News Billy Keane

Thursday 28 August 2014

The plight of lonely women has been ignored for far too long

Published 30/06/2014 | 02:30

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Picture posed. Thinkstock Images
Picture posed. Thinkstock Images

MEN and women think in different ways when it comes to problem solving. This is a broad generalisation. There isn't time to go through the phonebook and pick and interview the million of you. So if you are a woman who thinks like a man or vice versa well then that's you but I haven't the space here to go through every individual story.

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I'm not sure where this next bit is coming from as today we are writing within the range of our headlights without any great idea of the map of the journey. This story of thwarted adolescent longing has nothing much to do with the difference between the thinking apps of men and women and more to do with the many and varied applications to which phone books can be applied.

It was back in the time when the church ruled Ireland and I was on the bus travelling to see the sights of the west Kerry Gaeltacht. There is no part of the world more beautiful but if the bus driver called out 'next stop The Taj Mahal', I would have stayed put. There was this pretty girl on the summer Irish learning course and she was sitting on my lap. I can still remember her name and the scent of the apple shampoo from her long ringlets comes to mind every time I drink a pint of cider.

There is always someone who will spoil your fun. The bus driver pulled in about 200 yards away from a series of deep potholes just outside the Ventry Ceili Hall

He pulled in to the side of the road and came down in a fierce hurry to the back of the overcrowded bus. The driver went on his knees, searching under the back seat. There was a telephone book in his hand. A thick one, that recorded every name and number in Munster.

"Seas suas," he ordered the girl with the cidery hair. She stood up. The bus driver placed the Munster phone directory on my lap. "You can sit on his lap now," he said to my girl, who was mortified. I hadn't thought of that story for years and years until just now. It had to come out though and I suppose there is a moral.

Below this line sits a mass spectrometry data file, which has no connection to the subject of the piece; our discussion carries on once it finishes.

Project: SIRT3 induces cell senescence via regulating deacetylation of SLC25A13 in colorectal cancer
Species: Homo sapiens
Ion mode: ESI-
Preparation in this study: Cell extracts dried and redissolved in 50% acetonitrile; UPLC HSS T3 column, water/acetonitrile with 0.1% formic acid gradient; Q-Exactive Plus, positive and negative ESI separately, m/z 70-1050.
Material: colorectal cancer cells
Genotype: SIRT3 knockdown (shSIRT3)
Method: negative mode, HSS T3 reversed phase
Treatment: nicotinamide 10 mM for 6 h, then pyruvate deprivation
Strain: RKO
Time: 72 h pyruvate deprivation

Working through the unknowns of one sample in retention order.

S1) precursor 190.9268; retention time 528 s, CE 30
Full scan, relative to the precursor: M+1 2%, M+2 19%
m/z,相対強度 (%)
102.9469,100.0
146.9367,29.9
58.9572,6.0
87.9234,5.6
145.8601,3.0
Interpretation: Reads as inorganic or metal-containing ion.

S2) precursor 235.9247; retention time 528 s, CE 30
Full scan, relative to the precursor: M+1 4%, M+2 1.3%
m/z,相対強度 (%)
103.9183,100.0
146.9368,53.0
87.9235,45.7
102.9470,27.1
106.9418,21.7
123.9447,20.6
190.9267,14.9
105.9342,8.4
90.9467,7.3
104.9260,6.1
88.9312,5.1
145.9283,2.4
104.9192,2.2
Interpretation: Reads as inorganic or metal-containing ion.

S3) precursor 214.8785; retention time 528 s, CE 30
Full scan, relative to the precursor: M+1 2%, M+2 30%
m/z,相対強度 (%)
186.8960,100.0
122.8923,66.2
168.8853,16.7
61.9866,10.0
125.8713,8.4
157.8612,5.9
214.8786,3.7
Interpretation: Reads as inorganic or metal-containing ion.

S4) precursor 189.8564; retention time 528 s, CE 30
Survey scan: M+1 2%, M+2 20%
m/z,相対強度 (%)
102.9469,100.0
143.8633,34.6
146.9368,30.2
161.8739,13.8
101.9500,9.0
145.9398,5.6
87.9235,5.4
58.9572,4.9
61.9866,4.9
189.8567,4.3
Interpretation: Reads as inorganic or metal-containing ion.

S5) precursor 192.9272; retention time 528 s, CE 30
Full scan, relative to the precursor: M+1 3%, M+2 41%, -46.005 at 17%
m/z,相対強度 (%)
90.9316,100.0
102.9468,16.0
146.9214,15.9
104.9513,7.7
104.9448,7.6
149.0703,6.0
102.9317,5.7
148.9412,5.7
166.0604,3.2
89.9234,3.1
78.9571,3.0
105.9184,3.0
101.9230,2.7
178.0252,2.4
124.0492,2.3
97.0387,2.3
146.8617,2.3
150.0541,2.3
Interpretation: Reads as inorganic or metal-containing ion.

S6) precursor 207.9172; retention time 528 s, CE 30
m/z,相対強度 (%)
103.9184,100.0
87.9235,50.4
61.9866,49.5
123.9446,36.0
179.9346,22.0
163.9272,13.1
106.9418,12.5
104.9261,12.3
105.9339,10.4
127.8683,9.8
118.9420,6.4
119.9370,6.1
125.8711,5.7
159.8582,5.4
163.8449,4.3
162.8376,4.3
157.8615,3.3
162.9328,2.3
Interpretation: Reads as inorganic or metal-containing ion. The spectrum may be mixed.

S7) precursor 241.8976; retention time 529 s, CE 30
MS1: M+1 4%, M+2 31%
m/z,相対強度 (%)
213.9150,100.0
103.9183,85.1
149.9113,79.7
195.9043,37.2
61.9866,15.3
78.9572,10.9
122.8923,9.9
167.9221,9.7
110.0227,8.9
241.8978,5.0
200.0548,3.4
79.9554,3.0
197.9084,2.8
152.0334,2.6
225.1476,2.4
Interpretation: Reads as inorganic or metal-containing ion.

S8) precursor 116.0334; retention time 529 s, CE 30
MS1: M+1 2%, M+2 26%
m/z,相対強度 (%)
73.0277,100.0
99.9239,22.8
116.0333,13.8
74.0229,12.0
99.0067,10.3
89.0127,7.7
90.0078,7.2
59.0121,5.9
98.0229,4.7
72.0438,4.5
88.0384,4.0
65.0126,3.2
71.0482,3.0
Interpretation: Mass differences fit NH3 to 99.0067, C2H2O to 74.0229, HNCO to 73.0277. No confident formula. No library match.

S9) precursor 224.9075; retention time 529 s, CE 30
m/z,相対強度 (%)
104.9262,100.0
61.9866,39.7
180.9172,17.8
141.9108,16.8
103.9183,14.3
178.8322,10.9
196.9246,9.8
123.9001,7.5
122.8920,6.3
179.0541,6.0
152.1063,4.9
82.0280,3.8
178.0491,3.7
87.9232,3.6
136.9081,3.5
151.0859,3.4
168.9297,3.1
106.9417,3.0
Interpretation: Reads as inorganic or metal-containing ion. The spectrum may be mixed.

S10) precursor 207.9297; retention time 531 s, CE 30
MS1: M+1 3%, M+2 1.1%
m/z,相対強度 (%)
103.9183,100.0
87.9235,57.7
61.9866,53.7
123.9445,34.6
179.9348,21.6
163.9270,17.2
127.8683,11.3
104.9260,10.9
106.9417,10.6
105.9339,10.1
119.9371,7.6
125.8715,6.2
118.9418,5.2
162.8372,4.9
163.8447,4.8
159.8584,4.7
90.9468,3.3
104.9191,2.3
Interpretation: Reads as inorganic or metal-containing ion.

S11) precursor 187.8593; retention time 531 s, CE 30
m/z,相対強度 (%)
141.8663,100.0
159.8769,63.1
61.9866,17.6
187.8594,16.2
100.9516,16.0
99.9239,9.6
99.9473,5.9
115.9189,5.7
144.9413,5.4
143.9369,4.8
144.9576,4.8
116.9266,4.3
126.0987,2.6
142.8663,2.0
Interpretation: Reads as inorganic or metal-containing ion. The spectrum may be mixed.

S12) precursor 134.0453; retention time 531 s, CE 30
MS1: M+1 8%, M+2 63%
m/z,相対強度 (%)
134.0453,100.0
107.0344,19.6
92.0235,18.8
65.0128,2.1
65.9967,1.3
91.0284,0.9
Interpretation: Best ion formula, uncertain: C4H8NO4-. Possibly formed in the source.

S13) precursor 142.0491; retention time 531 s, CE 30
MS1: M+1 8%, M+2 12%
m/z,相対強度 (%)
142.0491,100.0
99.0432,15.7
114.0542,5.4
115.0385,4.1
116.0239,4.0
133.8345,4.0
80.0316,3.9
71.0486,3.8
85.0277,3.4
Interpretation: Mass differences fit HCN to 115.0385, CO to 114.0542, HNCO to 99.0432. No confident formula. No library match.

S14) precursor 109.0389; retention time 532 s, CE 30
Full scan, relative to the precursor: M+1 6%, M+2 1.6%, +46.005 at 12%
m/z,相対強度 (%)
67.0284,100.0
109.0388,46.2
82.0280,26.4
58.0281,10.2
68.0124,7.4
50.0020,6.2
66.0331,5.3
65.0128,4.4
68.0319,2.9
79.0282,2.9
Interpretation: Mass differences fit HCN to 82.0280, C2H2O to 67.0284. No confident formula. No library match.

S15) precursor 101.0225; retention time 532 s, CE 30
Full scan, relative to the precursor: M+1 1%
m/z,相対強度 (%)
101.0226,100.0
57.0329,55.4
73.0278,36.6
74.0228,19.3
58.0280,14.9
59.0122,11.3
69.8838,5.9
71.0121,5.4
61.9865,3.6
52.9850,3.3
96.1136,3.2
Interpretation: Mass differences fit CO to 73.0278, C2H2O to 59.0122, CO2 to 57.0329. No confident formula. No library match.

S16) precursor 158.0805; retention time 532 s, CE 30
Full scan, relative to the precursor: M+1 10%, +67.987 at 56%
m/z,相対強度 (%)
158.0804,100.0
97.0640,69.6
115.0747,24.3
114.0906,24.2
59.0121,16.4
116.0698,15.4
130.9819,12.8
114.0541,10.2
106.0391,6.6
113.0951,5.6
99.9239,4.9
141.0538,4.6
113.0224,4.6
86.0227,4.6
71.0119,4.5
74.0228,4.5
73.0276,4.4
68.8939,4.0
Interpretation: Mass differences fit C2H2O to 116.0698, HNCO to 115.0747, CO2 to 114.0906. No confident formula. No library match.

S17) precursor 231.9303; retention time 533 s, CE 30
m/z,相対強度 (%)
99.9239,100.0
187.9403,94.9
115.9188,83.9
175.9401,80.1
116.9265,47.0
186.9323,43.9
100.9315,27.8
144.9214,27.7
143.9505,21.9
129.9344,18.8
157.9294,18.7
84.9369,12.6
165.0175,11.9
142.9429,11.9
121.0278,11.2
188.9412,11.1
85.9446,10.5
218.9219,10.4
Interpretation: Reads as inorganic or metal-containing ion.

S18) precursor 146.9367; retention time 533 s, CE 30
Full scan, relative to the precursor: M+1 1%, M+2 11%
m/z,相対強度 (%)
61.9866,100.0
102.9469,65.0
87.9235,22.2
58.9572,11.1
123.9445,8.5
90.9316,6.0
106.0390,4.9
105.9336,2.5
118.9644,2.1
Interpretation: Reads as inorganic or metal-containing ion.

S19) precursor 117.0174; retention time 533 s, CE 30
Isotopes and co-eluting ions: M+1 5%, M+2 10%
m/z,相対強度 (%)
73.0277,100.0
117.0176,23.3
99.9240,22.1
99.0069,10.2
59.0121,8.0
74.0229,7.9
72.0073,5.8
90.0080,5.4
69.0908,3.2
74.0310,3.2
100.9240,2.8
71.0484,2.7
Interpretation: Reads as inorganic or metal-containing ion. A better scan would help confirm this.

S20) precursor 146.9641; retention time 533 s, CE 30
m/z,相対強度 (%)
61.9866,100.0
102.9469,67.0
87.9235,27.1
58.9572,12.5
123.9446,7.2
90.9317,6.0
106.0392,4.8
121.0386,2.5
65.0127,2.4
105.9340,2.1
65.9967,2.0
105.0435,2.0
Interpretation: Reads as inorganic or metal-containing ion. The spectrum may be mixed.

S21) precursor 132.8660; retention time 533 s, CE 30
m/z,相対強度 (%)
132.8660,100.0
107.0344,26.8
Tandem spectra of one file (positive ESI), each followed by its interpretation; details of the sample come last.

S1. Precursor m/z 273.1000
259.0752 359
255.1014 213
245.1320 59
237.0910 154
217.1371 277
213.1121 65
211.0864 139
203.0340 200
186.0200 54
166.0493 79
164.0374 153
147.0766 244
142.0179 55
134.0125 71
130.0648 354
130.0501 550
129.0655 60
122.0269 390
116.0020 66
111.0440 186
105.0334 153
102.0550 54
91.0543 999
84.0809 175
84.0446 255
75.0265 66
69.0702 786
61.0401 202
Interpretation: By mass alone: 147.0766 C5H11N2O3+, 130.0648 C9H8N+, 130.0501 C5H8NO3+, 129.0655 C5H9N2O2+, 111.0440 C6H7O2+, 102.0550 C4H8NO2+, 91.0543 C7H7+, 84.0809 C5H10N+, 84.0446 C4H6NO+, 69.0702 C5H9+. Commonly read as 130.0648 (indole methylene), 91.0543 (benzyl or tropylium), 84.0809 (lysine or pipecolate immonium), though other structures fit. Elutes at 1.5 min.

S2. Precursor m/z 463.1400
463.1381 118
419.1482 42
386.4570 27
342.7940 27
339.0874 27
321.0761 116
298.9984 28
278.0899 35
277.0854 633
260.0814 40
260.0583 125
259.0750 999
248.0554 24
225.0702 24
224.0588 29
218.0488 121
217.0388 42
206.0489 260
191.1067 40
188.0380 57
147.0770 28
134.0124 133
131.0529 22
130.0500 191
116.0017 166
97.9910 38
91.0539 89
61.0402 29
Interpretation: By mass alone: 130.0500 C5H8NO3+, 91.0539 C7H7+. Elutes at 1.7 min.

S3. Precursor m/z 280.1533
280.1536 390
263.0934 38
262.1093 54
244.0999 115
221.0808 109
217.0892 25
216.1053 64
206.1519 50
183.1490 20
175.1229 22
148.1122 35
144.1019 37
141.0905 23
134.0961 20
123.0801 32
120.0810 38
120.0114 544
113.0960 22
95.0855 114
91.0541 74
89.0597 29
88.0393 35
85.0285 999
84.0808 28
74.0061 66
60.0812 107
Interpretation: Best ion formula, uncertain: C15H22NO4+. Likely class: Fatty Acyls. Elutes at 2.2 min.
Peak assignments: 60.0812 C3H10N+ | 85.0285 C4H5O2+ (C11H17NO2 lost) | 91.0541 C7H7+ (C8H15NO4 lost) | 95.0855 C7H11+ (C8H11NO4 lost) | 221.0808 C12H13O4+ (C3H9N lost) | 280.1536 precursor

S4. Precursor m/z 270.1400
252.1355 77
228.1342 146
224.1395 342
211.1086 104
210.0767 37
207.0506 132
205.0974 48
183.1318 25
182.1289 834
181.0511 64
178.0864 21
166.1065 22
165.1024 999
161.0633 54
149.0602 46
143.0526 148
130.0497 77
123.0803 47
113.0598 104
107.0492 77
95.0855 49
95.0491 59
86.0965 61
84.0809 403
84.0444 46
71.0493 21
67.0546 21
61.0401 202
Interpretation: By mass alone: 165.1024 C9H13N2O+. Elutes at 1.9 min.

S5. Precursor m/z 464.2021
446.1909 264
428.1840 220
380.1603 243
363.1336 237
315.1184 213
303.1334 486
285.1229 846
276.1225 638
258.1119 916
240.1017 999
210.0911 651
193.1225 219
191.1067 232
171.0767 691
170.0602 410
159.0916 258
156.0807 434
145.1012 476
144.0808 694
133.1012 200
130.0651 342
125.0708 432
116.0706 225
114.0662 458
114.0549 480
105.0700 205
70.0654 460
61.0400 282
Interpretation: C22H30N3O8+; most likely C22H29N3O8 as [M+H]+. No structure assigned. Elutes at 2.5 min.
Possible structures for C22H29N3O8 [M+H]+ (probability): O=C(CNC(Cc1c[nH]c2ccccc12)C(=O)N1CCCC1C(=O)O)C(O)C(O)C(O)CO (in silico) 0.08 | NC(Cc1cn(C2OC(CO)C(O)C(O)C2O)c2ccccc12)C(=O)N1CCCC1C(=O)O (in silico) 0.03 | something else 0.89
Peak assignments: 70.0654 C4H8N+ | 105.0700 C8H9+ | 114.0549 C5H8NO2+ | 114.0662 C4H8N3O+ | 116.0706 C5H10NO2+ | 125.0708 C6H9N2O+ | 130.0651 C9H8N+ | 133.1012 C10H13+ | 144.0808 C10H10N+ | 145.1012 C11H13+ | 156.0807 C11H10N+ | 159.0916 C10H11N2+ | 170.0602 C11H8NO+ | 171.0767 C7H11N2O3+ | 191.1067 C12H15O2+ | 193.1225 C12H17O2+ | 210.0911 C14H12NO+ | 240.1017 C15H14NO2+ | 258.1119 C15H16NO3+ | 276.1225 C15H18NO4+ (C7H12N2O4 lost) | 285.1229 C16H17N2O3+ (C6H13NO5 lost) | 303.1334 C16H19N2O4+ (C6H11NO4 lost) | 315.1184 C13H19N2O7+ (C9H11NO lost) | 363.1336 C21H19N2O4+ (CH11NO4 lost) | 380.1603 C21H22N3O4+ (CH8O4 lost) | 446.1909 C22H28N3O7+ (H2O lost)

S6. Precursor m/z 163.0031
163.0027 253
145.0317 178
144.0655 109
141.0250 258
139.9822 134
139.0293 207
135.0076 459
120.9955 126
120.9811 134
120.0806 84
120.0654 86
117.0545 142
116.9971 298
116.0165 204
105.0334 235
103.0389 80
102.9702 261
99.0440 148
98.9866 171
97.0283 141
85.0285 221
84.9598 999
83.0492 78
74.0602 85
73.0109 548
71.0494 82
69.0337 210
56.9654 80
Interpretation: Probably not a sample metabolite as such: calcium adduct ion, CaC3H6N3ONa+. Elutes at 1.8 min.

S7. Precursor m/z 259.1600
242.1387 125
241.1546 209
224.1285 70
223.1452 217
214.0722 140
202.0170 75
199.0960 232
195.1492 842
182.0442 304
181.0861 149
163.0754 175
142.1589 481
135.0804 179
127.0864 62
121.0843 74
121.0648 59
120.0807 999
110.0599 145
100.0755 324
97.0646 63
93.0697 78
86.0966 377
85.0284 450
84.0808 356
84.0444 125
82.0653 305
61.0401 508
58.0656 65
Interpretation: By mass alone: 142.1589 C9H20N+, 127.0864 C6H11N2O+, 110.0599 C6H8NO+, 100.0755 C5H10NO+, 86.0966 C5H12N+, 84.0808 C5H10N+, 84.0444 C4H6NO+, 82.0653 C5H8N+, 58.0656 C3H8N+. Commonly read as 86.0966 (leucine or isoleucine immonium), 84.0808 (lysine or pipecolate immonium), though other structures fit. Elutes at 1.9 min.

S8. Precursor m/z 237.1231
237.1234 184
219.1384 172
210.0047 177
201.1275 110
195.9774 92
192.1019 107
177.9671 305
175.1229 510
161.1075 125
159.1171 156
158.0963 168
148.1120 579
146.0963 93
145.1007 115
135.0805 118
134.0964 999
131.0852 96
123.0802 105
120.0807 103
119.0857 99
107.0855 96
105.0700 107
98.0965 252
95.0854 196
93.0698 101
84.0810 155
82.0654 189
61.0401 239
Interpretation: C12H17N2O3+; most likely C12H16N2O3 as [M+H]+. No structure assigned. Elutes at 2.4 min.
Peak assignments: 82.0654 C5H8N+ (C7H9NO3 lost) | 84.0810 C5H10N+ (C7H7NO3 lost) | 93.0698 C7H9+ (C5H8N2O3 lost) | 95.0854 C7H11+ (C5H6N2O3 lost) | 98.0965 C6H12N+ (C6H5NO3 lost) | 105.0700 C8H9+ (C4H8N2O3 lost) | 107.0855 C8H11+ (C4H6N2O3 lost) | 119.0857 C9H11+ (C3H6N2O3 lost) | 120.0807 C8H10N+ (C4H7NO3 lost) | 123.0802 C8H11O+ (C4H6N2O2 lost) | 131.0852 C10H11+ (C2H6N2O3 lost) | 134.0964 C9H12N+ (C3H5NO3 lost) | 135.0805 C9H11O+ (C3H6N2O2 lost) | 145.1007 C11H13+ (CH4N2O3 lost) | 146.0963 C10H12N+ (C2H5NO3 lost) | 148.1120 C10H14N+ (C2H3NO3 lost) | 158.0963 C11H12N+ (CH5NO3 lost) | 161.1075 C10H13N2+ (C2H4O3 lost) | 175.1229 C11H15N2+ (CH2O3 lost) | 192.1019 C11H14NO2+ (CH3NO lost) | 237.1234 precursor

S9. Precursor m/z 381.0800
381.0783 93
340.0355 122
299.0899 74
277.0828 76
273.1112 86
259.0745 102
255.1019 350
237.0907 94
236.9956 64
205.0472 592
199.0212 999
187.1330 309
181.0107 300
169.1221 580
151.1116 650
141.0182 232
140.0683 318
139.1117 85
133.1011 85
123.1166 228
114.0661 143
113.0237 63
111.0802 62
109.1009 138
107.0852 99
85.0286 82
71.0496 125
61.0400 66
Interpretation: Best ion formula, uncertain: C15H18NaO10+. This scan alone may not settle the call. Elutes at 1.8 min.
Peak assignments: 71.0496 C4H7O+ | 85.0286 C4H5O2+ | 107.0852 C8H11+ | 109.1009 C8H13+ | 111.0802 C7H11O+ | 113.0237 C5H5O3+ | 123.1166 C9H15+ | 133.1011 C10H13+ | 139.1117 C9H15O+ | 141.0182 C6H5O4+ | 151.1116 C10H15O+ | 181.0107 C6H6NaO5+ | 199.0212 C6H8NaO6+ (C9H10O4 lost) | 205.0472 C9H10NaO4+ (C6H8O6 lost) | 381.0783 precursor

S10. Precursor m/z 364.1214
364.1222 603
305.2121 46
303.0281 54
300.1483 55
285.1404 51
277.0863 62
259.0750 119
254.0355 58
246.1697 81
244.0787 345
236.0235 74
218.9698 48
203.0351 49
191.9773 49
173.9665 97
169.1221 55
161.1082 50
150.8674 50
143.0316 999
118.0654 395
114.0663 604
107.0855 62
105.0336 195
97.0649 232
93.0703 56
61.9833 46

Those in charge always have an agenda.

But back to where we were with the differences in the thinking processes between men and women.

I have observed women in shops to buy a specific item such as a coat but their journey does not go straight to the coat rack – there are several detours to different parts of the shop with lots of touching of the material of clothes they are never going to buy. A man will walk straight to the coat rack, pick one out and buy it. Again this might not be you.

Last week we wrote of the plight of single women from mid- 30s up who cannot get a date. The response was overwhelming . The problem is much worse than I thought. There are so many decent and beautiful women who are left without a mate or even male company.

It's as if they've been condemned to isolation and loneliness by reason of age. We cannot ignore the situation whereby thousands of Irish women are denied the basic human right to love and be loved. There's more, in that many women would like to have kids but there are no dads available.

So if you think like a man, as I do, my immediate reaction would be to tell the isolated lady to dress up and go out to the pub or club even if she has to go on her own. Join a dating agency, get a makeover, check out old boyfriends to see if they're back on the market, go on a holiday to a place where there is no shortage of men, ask your friends to be on the look-out, or pray.

I am sure there are women who think the same way but it is more likely that the majority will take it more slowly. Women need to talk things through. For them part of the solution is to identify the problem and to express their needs, fears, desires and dreams. We men tend to lose patience when the process is repeated.

The men's approach is definitely better for short-term benefits but the women take a more layered and holistic approach that may in the long term prove the more beneficial. Solutions can and must be teased out.

So it is then that men and women must work together to help our friends who are in such an unfair and at times desperate predicament.

I haven't read a single word from women's groups on the issue nor have I read or heard a single word from the HSE, or any other body charged with our well being.

Like the gaeltacht bus driver, our state agencies are more likely to see policy as stifling rather than enabling.

There are so many powerful women in this country who have stayed silent on what is effectively a sentence of loneliness. It could be that our powerful women are unaware of the scale of the problem or that they simply do not know what to do.

Billy Keane

Irish Independent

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